World Champion Akane Yamaguchi proves size doesn’t matter in badminton

Those who watched Akane Yamaguchi perform in the women’s singles final of the last BWF World Tour event, the Japan Open, were witness to something special. The diminutive world champion was at the peak of her powers in the first game and the first half of the second.

Their game was so flawless and precise that it is hard to imagine any other player in today’s badminton world, male or female, playing with such brilliance. Though she lost her golden touch a little towards the end of the two-game match, she did enough to secure the title.

The victory on home soil came just a week after she became world champion for the second year in a row. She is undoubtedly the best player in women’s singles badminton at the moment. This is a wonderful success story that deserves extensive study and discussion.

At just 5ft 1in tall, Yamaguchi might look like someone who would struggle to compete against a good player. Their height is equal to that of the net at its ends and only an inch more in the middle. So how does she manage not only to compete, but to reach the dizzying heights of success that she has?

Akane Yamaguchi’s incredible tenacity

Akane Yamaguchi's stamina is unmatched in the badminton world (Image: BWF fansite)
Akane Yamaguchi’s stamina is unmatched in the badminton world (Image: BWF fansite)

Akane Yamaguchi isn’t the only short-statured Japanese star in women’s singles. Nozomi Okuhara has also achieved considerable success in recent years. In fact, she became world champion in 2017 after a titanic final match against PV Sindhu at the World Championship.

What makes these two Japanese players so successful despite being vertically challenged is their sheer stamina and tenacity. They retrieve the shuttle to the point where their opponents are going insane over their inability to complete the rally.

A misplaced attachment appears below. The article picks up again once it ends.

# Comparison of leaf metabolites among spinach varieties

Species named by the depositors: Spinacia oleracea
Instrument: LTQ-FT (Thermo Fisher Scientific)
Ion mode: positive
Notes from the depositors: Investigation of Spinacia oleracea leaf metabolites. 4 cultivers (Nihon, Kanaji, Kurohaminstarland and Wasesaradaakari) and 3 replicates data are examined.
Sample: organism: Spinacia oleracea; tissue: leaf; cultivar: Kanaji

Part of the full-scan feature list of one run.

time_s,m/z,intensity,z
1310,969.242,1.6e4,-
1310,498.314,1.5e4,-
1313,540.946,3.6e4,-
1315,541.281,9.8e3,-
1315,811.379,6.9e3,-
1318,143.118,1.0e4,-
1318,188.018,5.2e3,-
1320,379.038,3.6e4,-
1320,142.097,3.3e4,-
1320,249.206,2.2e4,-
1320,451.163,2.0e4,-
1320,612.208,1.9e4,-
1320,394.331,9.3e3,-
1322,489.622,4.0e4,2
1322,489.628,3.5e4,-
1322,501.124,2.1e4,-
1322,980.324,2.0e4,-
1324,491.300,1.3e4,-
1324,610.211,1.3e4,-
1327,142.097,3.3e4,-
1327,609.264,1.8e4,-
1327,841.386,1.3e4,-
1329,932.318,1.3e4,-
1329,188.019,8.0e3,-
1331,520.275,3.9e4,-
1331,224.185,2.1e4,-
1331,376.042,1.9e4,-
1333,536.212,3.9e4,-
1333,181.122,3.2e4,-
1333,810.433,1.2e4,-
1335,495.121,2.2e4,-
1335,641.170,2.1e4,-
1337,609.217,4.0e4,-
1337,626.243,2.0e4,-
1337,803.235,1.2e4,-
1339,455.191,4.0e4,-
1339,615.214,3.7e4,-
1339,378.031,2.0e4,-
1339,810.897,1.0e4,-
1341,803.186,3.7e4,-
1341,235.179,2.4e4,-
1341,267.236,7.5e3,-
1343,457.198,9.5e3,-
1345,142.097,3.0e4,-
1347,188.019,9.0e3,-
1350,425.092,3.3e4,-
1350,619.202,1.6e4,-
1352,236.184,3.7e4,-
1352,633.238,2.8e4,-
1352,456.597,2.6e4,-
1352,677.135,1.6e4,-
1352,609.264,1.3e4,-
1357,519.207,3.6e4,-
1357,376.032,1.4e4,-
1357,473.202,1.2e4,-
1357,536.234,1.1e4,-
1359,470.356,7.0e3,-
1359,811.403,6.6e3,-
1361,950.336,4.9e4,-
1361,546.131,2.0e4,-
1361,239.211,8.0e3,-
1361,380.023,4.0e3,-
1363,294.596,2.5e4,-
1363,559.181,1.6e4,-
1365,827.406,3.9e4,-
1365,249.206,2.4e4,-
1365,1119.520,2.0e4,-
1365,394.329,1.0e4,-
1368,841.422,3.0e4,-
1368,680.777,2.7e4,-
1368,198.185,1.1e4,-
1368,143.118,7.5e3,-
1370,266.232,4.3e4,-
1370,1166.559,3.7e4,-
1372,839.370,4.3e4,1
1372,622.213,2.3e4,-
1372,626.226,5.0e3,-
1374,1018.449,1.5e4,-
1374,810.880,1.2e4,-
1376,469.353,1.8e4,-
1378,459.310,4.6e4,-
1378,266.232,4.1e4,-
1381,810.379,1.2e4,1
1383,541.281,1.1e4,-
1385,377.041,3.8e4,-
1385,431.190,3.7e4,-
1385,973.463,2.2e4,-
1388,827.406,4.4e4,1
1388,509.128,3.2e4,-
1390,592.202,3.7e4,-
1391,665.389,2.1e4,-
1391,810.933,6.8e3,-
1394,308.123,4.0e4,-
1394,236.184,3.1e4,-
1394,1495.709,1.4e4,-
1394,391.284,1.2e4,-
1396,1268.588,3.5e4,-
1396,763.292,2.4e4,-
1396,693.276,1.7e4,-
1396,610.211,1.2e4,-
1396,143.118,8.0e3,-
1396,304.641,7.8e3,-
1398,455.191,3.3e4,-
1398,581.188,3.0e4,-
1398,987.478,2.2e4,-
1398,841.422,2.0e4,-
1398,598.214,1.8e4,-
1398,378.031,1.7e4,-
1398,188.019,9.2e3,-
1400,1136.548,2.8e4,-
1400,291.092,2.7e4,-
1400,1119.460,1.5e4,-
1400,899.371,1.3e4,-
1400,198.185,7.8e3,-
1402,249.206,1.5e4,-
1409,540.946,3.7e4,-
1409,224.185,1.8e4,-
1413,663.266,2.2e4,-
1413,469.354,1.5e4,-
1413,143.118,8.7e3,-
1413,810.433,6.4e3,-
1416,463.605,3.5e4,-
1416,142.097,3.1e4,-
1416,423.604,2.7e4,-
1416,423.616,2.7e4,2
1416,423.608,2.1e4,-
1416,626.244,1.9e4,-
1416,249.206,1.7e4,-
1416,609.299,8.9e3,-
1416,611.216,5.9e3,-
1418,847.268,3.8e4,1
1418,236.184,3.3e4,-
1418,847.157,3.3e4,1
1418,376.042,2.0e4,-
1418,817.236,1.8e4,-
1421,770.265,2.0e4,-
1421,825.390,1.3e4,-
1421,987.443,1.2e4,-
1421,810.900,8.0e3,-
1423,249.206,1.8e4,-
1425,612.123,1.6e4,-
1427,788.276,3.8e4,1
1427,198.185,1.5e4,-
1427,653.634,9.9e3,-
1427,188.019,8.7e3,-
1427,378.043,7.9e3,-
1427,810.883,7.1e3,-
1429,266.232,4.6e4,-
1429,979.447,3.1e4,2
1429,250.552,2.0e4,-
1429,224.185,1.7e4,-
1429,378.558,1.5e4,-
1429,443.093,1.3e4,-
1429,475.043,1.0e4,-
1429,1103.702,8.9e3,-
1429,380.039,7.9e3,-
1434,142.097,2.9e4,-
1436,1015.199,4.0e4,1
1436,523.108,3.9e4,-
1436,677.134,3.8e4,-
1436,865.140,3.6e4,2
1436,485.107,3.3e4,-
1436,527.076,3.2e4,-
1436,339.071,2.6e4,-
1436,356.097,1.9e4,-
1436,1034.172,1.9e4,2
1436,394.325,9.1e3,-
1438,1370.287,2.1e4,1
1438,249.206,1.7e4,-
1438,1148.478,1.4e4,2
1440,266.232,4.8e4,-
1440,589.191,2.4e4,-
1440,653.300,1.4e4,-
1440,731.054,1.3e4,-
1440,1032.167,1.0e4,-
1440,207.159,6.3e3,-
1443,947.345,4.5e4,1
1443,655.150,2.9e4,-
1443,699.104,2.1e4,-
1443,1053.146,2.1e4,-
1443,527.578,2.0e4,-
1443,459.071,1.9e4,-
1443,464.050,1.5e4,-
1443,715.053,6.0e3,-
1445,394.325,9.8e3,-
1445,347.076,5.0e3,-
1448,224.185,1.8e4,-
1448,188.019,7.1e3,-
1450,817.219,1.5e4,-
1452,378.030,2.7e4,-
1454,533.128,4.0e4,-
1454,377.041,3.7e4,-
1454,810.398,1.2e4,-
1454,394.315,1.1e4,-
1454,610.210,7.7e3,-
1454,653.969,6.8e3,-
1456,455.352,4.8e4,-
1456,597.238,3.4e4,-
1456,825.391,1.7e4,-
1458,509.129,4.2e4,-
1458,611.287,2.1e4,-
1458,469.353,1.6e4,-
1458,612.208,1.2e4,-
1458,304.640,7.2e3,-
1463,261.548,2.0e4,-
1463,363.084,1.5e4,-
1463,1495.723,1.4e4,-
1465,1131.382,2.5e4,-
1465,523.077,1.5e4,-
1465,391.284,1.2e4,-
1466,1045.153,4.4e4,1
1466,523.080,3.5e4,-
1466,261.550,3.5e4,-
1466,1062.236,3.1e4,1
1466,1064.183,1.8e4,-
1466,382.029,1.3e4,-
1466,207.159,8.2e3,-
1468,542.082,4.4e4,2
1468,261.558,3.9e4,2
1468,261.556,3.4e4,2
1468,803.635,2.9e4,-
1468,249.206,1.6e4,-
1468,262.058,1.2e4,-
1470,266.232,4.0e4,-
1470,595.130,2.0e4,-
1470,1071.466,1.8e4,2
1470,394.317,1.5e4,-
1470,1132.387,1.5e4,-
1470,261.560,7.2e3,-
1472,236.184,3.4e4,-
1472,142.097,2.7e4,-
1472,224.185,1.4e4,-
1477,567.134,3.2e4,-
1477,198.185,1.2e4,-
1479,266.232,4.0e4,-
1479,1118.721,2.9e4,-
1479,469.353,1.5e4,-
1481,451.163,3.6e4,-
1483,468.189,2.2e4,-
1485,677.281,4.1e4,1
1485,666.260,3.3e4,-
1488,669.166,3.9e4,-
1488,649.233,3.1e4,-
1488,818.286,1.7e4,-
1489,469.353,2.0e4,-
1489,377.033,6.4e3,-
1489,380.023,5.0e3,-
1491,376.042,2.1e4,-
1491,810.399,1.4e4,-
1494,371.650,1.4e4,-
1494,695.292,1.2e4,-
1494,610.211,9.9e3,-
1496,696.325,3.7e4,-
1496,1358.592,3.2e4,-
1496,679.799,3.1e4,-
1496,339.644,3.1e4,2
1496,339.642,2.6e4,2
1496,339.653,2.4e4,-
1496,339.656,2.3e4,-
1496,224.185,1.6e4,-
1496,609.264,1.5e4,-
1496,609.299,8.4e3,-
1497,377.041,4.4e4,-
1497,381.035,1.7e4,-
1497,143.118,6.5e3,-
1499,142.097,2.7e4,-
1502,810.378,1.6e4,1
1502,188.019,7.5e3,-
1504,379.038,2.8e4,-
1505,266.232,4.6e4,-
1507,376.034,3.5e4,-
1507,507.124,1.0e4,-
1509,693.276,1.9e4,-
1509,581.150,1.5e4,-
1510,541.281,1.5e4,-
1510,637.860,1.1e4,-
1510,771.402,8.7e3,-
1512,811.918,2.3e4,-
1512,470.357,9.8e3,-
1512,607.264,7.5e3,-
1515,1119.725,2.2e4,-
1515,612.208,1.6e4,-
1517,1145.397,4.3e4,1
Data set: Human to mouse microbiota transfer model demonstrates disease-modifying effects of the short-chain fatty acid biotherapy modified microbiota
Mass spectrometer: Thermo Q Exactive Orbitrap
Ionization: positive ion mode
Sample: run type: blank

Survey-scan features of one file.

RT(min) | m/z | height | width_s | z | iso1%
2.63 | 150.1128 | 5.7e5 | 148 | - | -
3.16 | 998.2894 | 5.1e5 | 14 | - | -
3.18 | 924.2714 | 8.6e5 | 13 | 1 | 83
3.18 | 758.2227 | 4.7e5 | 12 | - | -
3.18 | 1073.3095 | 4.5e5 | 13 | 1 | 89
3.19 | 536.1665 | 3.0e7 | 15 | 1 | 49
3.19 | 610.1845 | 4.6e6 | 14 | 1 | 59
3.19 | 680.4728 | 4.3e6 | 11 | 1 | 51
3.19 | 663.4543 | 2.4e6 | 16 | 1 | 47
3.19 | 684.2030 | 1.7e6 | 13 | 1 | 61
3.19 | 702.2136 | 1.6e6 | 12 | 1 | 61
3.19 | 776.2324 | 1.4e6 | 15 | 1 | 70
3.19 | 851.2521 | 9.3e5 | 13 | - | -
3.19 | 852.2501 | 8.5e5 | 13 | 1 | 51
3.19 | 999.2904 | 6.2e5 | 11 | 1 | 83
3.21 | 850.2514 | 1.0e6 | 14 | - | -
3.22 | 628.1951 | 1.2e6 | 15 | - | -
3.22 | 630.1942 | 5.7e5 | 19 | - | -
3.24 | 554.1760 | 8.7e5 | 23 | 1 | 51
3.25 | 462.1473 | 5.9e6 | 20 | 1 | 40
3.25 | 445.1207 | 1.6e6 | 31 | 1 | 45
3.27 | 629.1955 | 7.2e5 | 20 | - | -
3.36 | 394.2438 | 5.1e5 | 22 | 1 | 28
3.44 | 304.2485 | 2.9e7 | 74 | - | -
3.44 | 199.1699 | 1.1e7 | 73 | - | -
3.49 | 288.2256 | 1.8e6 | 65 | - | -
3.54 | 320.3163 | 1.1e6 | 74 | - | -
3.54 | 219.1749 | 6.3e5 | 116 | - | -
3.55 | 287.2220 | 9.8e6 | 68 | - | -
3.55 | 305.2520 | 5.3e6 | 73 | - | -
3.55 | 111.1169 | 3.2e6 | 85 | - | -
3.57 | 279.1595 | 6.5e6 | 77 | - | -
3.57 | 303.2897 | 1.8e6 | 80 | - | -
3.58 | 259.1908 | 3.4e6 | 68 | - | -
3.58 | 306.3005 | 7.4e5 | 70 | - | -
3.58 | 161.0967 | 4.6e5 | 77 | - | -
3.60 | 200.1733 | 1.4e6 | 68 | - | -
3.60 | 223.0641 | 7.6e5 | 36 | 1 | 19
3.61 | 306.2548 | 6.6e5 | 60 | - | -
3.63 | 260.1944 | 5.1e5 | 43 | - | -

This quality was shown in the 2017 World Cup final between Okuhara and Sindhu. The Japanese shuttle kept thwarting Sindhu’s attempts to win the rallies by retrieving the shuttle. It was an epic match, lasting 1 hour and 50 minutes and featuring many unusually long rallies, the longest of which was 73 shots.

A few months later, at the finals of the BWF Super Series Finals, a very similar contest was observed. This also involved Sindhu, but this time she was up against Yamaguchi.

Both Akane Yamaguchi and Nozomi Okuhara are known for their resilience
Both Akane Yamaguchi and Nozomi Okuhara are known for their resilience

Once again, the Japanese player’s indomitable resilience won the day. Despite the huge difference in height, with Sindhu towering over her opponent by 5’10, Yamaguchi took the title.

In this match, too, the most dazzling thing was that Yamaguchi, like her compatriot a few months ago, never gave up and kept bringing the shuttle back, which repeatedly brought the Indian player to the brink of exhaustion.

The sight of the diminutive player getting the shuttle back from near-impossible situations was almost inspirational. Even the most ardent Indian fan would have become an admirer by the end of the game.